There are so many more ideas like these just waiting to be realized.

Sixth, we need financing.

It takes investments to see results.

That means mobilizing funds from a variety of sources and fostering North-South, South-South and triangular cooperation. Public-private partnerships are indispensable.

Seventh, we have to mobilize all partners by putting people at the centre of transport planning – and by working together. Transport is team work.

With a broad coalition of governments, international organizations, businesses, civil society and communities, we can make sustainable transport a reality.

Two years ago, I formed a High-Level Advisory Group that brought together leaders from private sector companies, industry associations and local and national governments. They represented all modes of transport and the freight and passenger sectors.

I asked them for forward-looking recommendations on sustainable transport.

Last month, I received their final report.

It has one central message: that greater investment in greener, more sustainable transport systems is essential to achieving the Sustainable Development Goals.

This is the final international conference that I will convene as Secretary-General of the United Nations.

For nearly ten years, I have travelled around the world to push for global progress.

So I am pleased to end my term by focusing on sustainable transport.

It is already improving lives around the world – and we are here to advance progress that can benefit generations to come.

I am confident that we have the resolve, commitment, imagination and creativity to transform our transport systems in a sustainable manner that will improve human wellbeing, enhance social progress and protect our planet Earth.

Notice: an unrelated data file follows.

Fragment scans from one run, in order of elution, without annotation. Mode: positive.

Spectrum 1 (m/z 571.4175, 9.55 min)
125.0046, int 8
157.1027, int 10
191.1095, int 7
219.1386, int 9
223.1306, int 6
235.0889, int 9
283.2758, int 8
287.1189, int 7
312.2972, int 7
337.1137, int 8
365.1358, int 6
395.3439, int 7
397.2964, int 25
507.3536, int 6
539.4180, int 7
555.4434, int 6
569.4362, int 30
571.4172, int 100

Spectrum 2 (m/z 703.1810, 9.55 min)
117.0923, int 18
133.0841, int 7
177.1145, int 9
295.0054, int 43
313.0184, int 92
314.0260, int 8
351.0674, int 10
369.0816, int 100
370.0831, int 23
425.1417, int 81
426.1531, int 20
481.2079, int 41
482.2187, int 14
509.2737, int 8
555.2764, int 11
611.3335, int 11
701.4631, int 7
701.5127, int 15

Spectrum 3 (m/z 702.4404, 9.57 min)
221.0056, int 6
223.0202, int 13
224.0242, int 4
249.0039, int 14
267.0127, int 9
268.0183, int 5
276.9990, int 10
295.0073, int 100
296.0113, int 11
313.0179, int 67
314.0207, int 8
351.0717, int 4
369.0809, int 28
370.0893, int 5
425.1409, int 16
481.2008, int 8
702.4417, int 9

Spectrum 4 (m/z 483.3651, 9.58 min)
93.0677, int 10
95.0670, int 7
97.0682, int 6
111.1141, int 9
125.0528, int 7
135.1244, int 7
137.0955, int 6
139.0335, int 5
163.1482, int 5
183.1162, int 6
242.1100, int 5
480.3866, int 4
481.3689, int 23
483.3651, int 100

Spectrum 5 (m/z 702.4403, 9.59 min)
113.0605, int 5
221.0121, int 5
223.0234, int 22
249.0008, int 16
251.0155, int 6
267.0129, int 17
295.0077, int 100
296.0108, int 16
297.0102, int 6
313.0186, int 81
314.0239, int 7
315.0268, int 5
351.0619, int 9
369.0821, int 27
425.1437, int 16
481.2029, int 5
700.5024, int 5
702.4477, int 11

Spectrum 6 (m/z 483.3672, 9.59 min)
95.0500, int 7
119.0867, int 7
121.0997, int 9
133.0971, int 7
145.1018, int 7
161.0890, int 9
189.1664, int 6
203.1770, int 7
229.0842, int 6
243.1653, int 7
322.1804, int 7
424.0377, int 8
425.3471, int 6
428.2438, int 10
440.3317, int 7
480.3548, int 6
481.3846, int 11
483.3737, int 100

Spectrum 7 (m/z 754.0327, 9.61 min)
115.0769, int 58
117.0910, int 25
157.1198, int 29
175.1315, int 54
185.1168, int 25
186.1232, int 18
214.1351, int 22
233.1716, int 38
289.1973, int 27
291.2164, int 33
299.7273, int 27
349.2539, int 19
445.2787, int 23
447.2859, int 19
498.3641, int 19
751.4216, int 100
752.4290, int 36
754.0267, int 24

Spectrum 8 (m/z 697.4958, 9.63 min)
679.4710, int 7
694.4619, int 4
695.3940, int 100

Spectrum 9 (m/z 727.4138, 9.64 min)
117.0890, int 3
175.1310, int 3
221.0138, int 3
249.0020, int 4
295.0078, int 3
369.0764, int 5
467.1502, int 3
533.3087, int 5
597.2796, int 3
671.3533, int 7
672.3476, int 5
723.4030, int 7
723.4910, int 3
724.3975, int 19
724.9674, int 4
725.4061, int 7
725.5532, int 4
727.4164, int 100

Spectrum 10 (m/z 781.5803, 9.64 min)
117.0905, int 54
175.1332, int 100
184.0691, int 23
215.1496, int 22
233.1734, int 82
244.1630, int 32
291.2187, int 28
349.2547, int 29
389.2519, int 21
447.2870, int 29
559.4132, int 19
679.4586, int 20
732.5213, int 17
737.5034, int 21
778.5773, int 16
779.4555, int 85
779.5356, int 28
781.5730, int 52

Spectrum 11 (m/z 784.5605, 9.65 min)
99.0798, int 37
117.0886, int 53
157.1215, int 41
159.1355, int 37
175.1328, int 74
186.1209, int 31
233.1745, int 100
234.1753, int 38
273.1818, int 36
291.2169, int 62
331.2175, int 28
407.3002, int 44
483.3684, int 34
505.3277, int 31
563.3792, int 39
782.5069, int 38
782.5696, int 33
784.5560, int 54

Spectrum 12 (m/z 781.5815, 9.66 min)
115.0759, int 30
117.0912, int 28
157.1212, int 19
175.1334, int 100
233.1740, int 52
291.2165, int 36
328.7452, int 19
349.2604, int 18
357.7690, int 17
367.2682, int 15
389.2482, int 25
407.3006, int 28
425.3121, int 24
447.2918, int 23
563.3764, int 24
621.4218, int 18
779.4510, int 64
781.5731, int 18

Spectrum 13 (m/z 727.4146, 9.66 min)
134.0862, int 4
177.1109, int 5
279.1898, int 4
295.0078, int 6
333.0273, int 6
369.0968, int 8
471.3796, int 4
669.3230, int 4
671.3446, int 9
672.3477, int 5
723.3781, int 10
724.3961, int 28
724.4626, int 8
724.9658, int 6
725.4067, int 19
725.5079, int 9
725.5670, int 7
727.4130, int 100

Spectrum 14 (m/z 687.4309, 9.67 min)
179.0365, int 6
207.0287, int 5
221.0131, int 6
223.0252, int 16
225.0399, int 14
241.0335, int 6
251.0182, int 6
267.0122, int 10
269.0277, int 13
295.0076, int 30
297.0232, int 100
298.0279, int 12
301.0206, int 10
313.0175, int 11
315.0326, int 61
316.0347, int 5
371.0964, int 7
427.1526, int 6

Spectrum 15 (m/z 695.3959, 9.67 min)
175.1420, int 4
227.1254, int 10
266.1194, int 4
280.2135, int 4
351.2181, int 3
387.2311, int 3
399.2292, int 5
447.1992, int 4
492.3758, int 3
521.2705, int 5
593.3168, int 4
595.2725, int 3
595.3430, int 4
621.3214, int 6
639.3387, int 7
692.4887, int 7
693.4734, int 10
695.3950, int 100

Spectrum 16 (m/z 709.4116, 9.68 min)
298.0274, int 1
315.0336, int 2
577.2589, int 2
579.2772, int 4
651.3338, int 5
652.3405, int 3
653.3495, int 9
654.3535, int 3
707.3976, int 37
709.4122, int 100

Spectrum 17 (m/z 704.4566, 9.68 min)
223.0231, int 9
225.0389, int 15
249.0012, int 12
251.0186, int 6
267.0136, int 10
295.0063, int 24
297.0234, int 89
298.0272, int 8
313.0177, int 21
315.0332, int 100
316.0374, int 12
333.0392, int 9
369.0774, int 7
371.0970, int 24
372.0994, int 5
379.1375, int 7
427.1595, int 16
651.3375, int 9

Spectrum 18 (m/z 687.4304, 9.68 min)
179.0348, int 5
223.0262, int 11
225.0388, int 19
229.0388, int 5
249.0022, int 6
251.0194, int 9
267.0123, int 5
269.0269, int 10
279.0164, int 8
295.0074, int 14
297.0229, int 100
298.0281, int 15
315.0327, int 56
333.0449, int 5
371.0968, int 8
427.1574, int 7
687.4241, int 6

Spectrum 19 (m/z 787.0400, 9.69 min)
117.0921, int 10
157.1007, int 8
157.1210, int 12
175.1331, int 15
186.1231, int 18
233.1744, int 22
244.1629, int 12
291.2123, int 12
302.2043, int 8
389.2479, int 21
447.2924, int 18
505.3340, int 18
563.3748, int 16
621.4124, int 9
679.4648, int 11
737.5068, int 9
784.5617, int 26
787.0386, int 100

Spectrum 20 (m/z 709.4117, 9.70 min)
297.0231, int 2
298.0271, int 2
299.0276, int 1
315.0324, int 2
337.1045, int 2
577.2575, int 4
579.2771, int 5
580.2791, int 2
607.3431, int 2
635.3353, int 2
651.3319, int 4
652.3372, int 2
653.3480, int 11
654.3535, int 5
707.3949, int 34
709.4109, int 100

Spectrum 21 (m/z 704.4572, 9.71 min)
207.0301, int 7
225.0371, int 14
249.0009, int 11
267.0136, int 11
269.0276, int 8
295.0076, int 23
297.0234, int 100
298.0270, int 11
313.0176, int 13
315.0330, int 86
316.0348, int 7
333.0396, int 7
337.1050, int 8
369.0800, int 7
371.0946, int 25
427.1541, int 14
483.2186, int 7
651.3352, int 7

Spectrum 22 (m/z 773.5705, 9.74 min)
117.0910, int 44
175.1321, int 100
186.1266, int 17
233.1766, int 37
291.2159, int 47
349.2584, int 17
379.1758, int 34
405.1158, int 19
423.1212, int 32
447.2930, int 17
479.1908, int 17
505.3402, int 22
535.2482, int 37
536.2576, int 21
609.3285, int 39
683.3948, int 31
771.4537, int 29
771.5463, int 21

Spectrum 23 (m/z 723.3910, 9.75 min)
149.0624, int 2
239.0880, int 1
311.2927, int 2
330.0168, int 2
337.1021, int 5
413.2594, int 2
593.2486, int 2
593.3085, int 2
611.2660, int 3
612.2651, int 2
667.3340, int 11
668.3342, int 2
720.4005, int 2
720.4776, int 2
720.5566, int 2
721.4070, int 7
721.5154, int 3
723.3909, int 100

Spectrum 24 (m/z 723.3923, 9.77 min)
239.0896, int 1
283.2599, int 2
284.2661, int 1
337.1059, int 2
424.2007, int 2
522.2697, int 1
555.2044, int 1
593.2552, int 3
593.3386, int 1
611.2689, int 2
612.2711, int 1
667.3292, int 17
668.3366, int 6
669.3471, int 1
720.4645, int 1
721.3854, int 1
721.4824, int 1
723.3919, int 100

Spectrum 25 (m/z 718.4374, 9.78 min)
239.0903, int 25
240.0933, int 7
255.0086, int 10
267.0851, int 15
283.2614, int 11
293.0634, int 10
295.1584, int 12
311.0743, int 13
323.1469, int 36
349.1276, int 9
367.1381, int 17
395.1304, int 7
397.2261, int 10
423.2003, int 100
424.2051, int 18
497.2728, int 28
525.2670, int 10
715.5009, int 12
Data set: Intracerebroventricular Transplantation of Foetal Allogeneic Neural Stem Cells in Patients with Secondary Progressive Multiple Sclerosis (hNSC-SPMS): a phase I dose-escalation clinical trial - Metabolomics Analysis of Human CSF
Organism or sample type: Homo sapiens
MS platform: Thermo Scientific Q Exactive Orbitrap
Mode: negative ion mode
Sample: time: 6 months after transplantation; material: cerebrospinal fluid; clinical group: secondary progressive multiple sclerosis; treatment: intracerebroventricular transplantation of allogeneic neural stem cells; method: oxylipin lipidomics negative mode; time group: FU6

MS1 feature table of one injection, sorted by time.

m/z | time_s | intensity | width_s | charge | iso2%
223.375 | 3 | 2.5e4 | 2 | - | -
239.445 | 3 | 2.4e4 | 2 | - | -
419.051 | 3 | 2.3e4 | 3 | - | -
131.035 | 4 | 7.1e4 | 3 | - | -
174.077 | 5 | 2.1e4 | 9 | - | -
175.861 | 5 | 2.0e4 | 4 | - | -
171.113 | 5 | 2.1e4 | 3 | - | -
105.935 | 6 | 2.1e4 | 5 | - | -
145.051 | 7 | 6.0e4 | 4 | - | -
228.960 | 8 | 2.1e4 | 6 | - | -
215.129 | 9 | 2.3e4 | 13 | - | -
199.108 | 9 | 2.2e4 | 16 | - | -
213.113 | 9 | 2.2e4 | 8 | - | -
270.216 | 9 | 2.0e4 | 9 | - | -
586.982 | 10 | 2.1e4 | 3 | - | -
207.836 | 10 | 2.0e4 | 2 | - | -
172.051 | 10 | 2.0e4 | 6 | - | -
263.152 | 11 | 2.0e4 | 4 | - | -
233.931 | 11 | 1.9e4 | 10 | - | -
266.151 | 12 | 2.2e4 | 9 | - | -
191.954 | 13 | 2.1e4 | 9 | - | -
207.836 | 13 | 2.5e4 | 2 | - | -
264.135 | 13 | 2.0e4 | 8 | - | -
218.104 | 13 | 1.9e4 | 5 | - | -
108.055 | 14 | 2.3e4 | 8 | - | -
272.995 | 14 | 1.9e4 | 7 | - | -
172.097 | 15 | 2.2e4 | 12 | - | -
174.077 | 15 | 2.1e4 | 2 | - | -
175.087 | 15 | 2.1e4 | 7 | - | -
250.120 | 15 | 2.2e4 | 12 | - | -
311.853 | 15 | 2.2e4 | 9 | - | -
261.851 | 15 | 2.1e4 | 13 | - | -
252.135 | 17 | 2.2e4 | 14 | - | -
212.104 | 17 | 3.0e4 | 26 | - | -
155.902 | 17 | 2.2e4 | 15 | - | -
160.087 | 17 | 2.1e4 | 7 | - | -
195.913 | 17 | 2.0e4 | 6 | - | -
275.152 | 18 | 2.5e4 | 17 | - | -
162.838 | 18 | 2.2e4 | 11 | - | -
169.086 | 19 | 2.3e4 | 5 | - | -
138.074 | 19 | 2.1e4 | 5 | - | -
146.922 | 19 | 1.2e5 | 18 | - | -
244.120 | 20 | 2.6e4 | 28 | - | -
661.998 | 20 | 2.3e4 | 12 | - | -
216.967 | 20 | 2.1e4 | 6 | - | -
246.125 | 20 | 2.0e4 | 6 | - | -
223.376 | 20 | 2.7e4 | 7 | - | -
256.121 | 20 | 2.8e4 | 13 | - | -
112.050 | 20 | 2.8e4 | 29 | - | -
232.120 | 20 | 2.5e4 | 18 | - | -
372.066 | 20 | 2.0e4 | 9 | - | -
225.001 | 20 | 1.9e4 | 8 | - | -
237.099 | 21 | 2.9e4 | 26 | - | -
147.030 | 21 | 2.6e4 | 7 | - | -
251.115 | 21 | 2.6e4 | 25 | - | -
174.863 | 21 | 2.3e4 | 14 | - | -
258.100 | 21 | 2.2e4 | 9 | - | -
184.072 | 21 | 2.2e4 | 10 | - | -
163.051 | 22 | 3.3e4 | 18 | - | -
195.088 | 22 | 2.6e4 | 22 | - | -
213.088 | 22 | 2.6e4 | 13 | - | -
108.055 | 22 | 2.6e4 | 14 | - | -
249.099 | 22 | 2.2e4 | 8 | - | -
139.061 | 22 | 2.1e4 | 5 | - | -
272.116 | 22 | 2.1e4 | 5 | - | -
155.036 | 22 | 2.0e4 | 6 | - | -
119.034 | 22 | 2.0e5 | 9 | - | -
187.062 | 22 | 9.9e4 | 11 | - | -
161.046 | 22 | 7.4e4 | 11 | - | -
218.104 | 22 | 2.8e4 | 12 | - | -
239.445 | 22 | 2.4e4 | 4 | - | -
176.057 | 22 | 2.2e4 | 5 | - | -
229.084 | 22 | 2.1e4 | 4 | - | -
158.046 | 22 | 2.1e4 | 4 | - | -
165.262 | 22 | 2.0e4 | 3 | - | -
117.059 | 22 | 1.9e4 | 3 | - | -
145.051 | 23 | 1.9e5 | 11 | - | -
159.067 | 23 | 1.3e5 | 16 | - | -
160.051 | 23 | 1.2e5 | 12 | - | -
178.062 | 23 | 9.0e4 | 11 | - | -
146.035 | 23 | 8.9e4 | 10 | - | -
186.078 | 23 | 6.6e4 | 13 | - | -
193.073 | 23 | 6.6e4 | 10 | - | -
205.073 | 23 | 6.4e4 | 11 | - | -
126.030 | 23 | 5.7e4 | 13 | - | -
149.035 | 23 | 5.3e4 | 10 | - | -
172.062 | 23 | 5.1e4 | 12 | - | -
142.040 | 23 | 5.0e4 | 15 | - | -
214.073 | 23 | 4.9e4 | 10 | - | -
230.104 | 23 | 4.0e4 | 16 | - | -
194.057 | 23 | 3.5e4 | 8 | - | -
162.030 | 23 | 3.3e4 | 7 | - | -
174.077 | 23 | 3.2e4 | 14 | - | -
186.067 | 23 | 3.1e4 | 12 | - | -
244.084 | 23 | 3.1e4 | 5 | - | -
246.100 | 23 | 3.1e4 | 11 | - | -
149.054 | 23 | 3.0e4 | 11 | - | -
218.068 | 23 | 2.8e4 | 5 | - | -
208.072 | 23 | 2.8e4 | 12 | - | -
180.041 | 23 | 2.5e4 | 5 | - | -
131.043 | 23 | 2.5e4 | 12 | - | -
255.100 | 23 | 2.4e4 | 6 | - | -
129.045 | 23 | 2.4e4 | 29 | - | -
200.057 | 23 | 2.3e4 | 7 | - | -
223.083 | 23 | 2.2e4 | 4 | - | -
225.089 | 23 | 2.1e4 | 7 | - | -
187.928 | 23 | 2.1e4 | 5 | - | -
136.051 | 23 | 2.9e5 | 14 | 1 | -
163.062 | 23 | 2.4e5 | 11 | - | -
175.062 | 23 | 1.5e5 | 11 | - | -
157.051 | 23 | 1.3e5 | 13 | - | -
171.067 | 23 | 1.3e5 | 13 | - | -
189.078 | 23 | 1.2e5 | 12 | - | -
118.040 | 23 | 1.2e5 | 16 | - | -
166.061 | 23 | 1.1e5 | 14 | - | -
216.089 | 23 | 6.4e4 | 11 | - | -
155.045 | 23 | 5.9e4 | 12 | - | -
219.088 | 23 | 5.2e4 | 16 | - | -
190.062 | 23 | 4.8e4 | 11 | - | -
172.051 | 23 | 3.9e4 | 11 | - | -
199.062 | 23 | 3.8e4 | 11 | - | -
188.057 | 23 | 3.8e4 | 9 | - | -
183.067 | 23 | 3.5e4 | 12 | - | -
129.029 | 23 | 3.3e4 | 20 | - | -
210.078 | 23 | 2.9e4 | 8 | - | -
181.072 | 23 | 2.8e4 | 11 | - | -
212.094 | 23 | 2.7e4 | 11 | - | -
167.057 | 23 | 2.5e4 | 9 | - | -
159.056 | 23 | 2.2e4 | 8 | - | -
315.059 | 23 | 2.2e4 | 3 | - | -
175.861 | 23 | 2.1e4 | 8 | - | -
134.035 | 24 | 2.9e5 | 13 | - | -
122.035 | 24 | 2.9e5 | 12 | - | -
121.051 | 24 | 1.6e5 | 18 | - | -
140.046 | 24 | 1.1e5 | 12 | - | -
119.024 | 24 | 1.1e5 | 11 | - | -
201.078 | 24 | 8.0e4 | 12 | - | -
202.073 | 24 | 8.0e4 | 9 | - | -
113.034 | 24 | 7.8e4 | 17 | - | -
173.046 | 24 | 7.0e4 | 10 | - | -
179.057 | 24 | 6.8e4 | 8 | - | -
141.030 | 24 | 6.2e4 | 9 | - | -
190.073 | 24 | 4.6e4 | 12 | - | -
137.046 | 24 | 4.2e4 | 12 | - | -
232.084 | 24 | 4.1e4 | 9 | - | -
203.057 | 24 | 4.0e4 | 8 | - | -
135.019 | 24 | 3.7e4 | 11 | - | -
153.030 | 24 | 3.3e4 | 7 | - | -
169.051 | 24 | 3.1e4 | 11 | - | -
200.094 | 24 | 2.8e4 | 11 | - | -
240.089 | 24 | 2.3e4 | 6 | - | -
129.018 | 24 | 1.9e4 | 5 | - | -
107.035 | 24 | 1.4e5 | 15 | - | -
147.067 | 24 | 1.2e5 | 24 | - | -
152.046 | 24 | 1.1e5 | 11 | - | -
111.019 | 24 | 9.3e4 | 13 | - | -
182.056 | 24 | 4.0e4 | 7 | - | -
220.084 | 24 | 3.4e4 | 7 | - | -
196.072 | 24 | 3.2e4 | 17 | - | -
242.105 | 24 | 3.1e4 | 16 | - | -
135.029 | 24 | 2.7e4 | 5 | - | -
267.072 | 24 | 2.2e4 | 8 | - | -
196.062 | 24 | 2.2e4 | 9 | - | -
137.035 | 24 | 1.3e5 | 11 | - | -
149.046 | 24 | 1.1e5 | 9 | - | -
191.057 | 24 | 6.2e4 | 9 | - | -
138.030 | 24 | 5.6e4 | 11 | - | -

Thank you.

Mother Earth Day Coincides with the Signing of the Paris Agreement

International Mother Earth Day 2016This year, Earth Day coincides with the signing ceremony for the Paris Agreement on Climate Change, which will take place at UN Headquarters in New York. The Agreement was adopted by all 196 Parties to the United Nations Framework Convention on Climate Change at COP21 in Paris on 12 December 2015. In the agreement, all countries agreed to work to limit global temperature rise to well below 2 degrees Celsius, and given the grave risks, to strive for 1.5 degrees Celsius. The signing ceremony takes place on the first day that the Agreement will be open for signatures, marking the first step toward ensuring that the Agreement enters into legal force as quickly as possible.

The General Assembly, recognizing that Mother Earth is a common expression for the planet earth in a number of countries and regions, which reflects the interdependence that exists among human beings, other living species and the planet we all inhabit, and noting that Earth Day is observed each year in many countries, decided to designate 22 April as International Mother Earth Day in 2009, with resolution A/RES/63/278.

2016 Theme: Trees for the Earth

Earth Day was first celebrated in the United States in 1970 and is organised by the Earth Day Network.  Its mission is to broaden and diversify the environmental movement worldwide and to mobilize it as the most effective vehicle to build a healthy, sustainable environment, address climate change, and protect the Earth for future generations. With this year’s theme, looking forward to its 50th anniversary, it sets the goal of planting 7.8 billion trees over the next five years.

Why Trees?

Trees help combat climate change.
They absorb excess and harmful CO2 from our atmosphere. In fact, in a single year, an acre of mature trees absorbs the same amount of CO2 produced by driving the average car 26,000 miles.
Trees help us breathe clean air.
Trees absorb odors and pollutant gases (nitrogen oxides, ammonia, sulfur dioxide and ozone) and filter particulates out of the air by trapping them on their leaves and bark.
Trees help us to counteract the loss of species.
By planting the right trees, we can help counteract the loss of species, as well as provide increased habitat connectivity between regional forest patches.
Trees help communities and their Livelihoods.
Trees help communities achieve long-term economic and environmental sustainability and provide food, energy and income.